Shows & Panels
- The 2014 Big Picture on Cyber Security
- AFCEA Answers
- Ask the CIO
- Connected Government
- Consolidating Mission-critical Systems
- Constituent Servicing
- Continuous Monitoring: Tools and Techniques for Trustworthy Government IT
- The Data Privacy Imperative: Safeguarding Sensitive Data
- Eliminating the Pitfalls: Steps to Virtualization in Government
- Federal Executive Forum
- Federal Tech Talk
- Government Cloud Brokerage: Who, What, When, Where, Why?
- Government Mobility
- Mission-critical Apps in the Cloud
- Mobile Device Management
- The Modern Federal Threat Landscape
- The Path from Legacy Systems
- Understanding the Intersection of Customer Service and Security in the Cloud
Shows & Panels
Federal IT is far from horrible, CIOs say
Wednesday - 5/25/2011, 8:06am EDT
By Jason Miller
Federal News Radio
Federal chief information officers say recent comments by President Obama and federal CIO Vivek Kundra that "federal IT is horrible" hurt morale and add to the perception problem that agency technology is behind industry.
Eighty percent of those who responded to a Federal News Radio survey say bashing federal IT is hurtful, while 60 percent say the perception of federal IT is a bigger problem than the technology itself.
"There are plenty of problems, but generalizations are not productive in terms of bringing about change. Focus on specific problems," one respondent wrote, citing OMB's 25 Point Plan as a good example of the desired focus.
Federal News Radio asked 81 CIOs and deputy CIOs to respond to 15 questions after the President and Kundra made remarks about the status of federal IT in mid-April. Of those who responded, three were cabinet level agencies, four were from large non-cabinet agencies and eight were from small agencies. Almost all were career employees and 80 percent have been in their position for more than a year.
In April, President Obama commented federal IT purchasing is horrible. "I'm like, 'Come on guys, I'm the president of the United States. Where's the fancy buttons and stuff, and the big screen comes up?' It doesn't happen," he said in comments picked up by the media when his microphone was left open during an event.
Then Kundra followed with comments to several news publications saying the President is correct, federal IT is horrible.
Kundra's comments about the state of federal IT have been commonplace from Office of Management and Budget officials. Jeff Zients, OMB's deputy director for management, has said many times the state of federal IT is poor.
But the CIOs who work with the technology daily say the administration officials are inaccurate. Sixty percent say they do not agree with the President and Kundra's comments.
"While I believe there is much work to be done, there has also been a great deal of accomplishment toward increased security, reduced costs, risk management and information sharing," wrote one respondent.
Another said, "I believe most projects are run well. There are problems but they are the exceptions. However, because of their notoriety, they become the norm."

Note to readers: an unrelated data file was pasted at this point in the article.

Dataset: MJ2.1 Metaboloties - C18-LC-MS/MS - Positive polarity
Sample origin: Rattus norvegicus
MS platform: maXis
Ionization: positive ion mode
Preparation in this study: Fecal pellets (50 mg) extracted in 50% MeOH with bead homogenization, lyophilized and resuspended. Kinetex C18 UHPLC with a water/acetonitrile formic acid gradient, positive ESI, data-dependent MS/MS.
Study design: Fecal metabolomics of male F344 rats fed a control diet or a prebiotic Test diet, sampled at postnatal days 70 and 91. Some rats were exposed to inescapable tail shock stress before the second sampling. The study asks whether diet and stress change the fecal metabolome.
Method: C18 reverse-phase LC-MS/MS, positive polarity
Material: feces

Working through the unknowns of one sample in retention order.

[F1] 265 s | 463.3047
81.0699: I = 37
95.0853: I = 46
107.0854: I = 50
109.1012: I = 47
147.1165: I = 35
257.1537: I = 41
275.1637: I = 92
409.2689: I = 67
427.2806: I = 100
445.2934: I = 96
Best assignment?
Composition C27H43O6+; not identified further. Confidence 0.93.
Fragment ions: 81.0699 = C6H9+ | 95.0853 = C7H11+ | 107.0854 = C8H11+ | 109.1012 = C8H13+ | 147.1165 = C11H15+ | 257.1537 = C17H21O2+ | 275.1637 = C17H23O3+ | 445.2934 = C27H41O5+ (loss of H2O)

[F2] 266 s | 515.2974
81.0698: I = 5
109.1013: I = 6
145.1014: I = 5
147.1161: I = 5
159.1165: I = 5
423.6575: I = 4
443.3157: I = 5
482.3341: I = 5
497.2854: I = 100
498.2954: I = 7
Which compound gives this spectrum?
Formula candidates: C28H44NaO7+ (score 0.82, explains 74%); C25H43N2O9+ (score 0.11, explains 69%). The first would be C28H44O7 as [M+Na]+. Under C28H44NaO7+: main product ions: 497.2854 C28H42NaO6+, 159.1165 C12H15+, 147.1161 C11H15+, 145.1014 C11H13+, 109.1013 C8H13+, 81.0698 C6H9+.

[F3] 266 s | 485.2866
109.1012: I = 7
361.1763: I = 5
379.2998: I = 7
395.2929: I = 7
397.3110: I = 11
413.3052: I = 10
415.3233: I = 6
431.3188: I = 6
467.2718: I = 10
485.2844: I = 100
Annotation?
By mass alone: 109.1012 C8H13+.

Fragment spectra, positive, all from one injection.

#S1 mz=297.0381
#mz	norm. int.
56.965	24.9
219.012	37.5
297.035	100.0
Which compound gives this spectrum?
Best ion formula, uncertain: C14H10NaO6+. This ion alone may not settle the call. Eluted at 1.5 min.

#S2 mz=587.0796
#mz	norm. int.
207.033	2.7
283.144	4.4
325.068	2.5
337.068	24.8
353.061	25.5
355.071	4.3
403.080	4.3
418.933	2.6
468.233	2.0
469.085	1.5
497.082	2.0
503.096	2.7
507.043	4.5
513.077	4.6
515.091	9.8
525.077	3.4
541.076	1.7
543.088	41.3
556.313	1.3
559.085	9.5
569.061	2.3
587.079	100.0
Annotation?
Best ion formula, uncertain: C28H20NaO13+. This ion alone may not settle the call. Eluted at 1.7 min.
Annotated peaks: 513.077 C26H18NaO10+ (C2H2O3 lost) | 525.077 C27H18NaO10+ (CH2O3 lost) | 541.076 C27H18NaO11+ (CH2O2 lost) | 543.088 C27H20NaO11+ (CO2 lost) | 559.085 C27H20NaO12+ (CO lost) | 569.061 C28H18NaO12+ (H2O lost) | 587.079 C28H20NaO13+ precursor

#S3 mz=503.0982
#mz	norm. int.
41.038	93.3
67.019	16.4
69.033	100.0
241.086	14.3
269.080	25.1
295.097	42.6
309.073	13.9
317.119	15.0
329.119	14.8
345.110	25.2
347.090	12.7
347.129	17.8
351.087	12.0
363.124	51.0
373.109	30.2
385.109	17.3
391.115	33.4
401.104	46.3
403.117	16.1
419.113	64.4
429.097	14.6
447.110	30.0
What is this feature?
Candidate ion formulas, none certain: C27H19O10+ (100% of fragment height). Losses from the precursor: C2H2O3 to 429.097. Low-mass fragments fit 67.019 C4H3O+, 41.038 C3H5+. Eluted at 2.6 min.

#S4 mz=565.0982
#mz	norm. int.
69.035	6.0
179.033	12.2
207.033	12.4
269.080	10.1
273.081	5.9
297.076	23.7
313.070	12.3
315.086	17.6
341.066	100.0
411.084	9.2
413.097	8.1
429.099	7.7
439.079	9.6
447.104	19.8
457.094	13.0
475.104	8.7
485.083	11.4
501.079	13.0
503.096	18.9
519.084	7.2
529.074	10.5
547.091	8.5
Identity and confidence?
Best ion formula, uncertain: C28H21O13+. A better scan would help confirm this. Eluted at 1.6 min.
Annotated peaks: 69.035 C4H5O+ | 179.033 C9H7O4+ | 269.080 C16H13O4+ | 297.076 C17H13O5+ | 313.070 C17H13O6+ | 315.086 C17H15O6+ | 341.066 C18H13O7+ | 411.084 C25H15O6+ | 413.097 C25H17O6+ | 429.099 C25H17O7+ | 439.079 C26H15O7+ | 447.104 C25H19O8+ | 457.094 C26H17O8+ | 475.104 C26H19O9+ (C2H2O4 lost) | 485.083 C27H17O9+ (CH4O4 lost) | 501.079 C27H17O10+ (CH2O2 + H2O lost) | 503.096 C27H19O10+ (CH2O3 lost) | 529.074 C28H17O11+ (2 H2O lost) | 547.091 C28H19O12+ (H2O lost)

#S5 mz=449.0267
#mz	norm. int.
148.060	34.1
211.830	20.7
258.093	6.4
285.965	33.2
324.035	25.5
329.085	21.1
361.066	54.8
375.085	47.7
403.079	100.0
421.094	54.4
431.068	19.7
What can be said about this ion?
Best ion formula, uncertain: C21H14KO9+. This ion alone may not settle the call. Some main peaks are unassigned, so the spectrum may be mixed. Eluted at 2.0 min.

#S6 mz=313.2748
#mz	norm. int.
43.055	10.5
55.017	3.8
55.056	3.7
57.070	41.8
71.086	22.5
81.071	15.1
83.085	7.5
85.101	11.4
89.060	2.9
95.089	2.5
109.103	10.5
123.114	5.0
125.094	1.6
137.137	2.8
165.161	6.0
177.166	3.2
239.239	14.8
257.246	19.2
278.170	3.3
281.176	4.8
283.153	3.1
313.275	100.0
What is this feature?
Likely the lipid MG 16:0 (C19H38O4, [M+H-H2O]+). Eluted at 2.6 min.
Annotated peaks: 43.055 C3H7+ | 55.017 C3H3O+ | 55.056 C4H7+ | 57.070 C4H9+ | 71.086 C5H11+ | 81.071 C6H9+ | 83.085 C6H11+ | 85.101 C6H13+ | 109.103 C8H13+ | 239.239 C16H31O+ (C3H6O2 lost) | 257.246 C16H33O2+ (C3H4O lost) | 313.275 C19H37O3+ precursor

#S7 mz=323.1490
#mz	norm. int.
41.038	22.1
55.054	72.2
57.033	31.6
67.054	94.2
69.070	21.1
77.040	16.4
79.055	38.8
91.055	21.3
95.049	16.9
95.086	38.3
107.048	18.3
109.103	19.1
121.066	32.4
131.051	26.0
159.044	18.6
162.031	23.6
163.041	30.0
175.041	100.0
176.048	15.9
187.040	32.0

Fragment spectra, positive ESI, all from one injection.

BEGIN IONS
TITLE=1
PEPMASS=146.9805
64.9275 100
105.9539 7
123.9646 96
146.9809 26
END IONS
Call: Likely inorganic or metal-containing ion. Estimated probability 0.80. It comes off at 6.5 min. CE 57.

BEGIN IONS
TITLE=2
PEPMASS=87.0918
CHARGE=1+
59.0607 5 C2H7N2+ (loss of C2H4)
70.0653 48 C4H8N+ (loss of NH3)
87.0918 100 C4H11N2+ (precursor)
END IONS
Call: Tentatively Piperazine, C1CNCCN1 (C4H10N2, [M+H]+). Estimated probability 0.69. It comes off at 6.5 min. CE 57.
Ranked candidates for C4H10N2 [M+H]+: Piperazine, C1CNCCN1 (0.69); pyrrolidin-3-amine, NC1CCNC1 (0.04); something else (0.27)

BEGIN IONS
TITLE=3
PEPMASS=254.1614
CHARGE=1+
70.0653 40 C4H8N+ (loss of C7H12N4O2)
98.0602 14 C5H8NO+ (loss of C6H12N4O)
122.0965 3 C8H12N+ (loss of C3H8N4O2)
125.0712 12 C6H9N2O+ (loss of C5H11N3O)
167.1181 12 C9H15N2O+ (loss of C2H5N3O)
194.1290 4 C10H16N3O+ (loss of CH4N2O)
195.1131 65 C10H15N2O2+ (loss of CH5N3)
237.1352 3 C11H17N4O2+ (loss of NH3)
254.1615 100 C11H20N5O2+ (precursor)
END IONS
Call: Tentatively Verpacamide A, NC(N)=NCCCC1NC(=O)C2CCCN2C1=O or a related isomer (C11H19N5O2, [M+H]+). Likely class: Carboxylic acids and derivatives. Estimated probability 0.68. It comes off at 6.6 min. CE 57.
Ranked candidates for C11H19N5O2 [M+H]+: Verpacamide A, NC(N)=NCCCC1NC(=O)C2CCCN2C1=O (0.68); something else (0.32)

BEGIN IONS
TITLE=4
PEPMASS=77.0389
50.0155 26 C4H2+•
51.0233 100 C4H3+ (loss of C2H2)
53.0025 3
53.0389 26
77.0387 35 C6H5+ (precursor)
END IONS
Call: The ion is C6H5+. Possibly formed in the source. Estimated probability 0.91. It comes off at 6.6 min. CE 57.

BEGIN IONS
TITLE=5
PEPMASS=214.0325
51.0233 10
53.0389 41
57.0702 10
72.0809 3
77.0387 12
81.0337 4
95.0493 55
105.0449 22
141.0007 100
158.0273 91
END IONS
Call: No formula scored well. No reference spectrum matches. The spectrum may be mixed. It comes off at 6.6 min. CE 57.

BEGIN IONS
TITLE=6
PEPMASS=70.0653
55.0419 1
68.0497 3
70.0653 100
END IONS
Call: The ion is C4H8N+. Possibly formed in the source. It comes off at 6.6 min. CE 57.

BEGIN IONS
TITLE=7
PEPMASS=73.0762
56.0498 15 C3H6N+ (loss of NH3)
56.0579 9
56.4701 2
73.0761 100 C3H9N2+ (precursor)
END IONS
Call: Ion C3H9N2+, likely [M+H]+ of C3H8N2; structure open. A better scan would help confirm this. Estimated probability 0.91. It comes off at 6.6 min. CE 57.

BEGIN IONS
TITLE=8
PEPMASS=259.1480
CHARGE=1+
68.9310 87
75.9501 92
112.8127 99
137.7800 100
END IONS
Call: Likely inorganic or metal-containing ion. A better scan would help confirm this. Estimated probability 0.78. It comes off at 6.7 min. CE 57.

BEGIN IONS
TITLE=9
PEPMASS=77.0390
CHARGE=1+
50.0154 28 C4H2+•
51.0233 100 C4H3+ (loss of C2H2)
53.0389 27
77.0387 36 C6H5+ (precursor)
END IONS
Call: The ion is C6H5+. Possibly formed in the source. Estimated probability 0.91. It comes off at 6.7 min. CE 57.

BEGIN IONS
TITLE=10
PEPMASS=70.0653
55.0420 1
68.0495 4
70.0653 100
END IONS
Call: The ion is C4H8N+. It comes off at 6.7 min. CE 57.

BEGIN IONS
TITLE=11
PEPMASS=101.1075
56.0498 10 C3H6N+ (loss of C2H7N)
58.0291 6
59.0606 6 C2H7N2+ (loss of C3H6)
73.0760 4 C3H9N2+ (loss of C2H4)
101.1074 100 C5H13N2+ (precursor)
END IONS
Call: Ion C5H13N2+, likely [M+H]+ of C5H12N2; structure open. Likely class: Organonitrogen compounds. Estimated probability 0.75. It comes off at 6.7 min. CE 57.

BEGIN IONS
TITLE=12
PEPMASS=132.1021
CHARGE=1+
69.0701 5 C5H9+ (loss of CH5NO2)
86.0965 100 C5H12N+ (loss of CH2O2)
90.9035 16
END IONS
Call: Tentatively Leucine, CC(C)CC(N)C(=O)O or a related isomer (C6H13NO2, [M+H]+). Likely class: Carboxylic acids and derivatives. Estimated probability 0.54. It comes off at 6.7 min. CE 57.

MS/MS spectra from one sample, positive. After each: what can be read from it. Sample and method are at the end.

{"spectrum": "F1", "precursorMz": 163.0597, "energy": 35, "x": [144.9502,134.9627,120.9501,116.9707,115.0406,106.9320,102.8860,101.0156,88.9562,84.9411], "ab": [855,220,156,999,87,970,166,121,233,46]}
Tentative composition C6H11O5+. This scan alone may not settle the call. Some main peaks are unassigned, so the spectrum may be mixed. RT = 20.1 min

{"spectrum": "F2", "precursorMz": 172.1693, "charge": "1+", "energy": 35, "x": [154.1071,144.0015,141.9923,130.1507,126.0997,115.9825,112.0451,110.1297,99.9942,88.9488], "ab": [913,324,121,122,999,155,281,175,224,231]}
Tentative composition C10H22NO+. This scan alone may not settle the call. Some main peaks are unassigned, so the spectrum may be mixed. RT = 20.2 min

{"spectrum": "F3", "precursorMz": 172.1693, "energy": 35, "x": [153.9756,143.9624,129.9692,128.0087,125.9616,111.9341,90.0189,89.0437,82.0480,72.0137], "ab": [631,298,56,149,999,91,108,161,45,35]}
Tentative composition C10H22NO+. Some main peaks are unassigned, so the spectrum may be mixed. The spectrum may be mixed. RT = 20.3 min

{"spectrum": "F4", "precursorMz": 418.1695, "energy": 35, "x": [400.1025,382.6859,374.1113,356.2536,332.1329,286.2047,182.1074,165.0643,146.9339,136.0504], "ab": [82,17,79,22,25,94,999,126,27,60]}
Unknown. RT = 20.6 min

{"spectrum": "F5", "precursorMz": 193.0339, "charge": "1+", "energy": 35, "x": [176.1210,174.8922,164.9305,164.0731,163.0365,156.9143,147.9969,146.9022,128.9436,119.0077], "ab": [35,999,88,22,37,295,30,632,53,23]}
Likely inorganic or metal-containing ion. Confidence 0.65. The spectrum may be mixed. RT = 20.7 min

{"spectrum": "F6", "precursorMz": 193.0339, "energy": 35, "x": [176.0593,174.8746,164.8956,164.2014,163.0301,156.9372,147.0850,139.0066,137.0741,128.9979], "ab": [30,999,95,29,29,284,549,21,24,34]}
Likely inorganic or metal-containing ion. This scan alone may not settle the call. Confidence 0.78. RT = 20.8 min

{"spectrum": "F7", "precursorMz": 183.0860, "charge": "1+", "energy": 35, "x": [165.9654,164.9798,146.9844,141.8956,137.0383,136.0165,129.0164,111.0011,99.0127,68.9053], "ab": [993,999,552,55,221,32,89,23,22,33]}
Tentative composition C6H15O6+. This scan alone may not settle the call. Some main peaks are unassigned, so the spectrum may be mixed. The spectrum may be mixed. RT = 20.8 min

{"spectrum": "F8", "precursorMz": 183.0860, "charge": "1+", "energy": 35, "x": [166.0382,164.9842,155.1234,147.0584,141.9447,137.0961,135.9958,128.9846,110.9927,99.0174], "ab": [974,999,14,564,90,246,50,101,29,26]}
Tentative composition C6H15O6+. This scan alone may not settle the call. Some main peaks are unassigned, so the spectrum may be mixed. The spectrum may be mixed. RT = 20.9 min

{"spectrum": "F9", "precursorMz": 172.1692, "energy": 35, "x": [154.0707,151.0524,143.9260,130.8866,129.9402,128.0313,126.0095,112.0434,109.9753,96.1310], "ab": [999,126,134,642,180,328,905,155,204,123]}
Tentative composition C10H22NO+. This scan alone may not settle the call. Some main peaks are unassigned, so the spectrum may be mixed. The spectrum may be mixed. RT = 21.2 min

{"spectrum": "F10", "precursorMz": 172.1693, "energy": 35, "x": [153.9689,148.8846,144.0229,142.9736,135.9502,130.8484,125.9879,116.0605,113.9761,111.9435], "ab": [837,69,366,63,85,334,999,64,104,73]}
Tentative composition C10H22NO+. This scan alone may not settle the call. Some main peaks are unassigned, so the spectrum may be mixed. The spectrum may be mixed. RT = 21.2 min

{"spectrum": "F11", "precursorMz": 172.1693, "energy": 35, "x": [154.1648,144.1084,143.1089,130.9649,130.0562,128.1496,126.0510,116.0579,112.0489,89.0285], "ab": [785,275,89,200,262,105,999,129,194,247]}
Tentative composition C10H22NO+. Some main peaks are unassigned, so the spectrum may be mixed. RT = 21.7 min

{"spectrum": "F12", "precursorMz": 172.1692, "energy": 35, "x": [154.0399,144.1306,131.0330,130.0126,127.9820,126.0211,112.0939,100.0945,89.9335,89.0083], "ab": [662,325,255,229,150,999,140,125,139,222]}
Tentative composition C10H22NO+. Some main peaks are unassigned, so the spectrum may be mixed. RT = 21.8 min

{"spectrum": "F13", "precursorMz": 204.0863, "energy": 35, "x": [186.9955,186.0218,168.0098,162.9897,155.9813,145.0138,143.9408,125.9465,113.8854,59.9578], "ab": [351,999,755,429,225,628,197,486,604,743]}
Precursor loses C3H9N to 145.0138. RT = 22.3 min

Despite the notoriety of failed programs, 60 percent of the respondents rated their agencies good or excellent in how it helps them meet their missions.
One respondent said there are a lot of legacy technology problems to correct.
"Like many agencies, we are transitioning to new technology solutions. But, as a result of poor technology management in the past, there are a number of disparate systems that need to be replaced, retired or integrated into new systems. I have worked at other agencies and have seen similar situations," another respondent wrote.
Comparing federal IT to the private sector brought a mixed reaction. Just more than half of the respondents also say their agency's technology is as good as or better than the private sector.
But 40 percent said their agency's IT is worse than the private sector.
"I have spent most of my career in the private sector. Federal IT advancements seem to lag behind the pace of change in the private sector. It would good to understand the primary root-causes for this," one respondent wrote.
And those root causes are the impetus for OMB's 25-point IT reform plan, as well as what many respondents said kept agencies behind the curve - government processes from procurement to budgeting to oversight.
Roger Baker, the Veterans Affairs Department's CIO and assistant secretary for information and technology, said at a recent TechAmerica event the obstacles agencies face to get IT implemented are a big part of the problem.
"It's all a matter of expectations and reference," Baker said. "What could our great technology folks do if they were allowed to operate with the freedom from an acquisition, HR, from a variety of perspectives that many private sector organizations are allowed to operate from?"
He added that VA is trying to get management out of the way of the folks who are doing the real work.
"We have great IT folks in the federal government. They produce some awesome systems," Baker said. "I think though everyone of them would agree they could do an even better job if we could figure out how to better optimize the processes they have to operate under and the things they use to get their tools done. I think that is what we have to stay focused on as CIOs."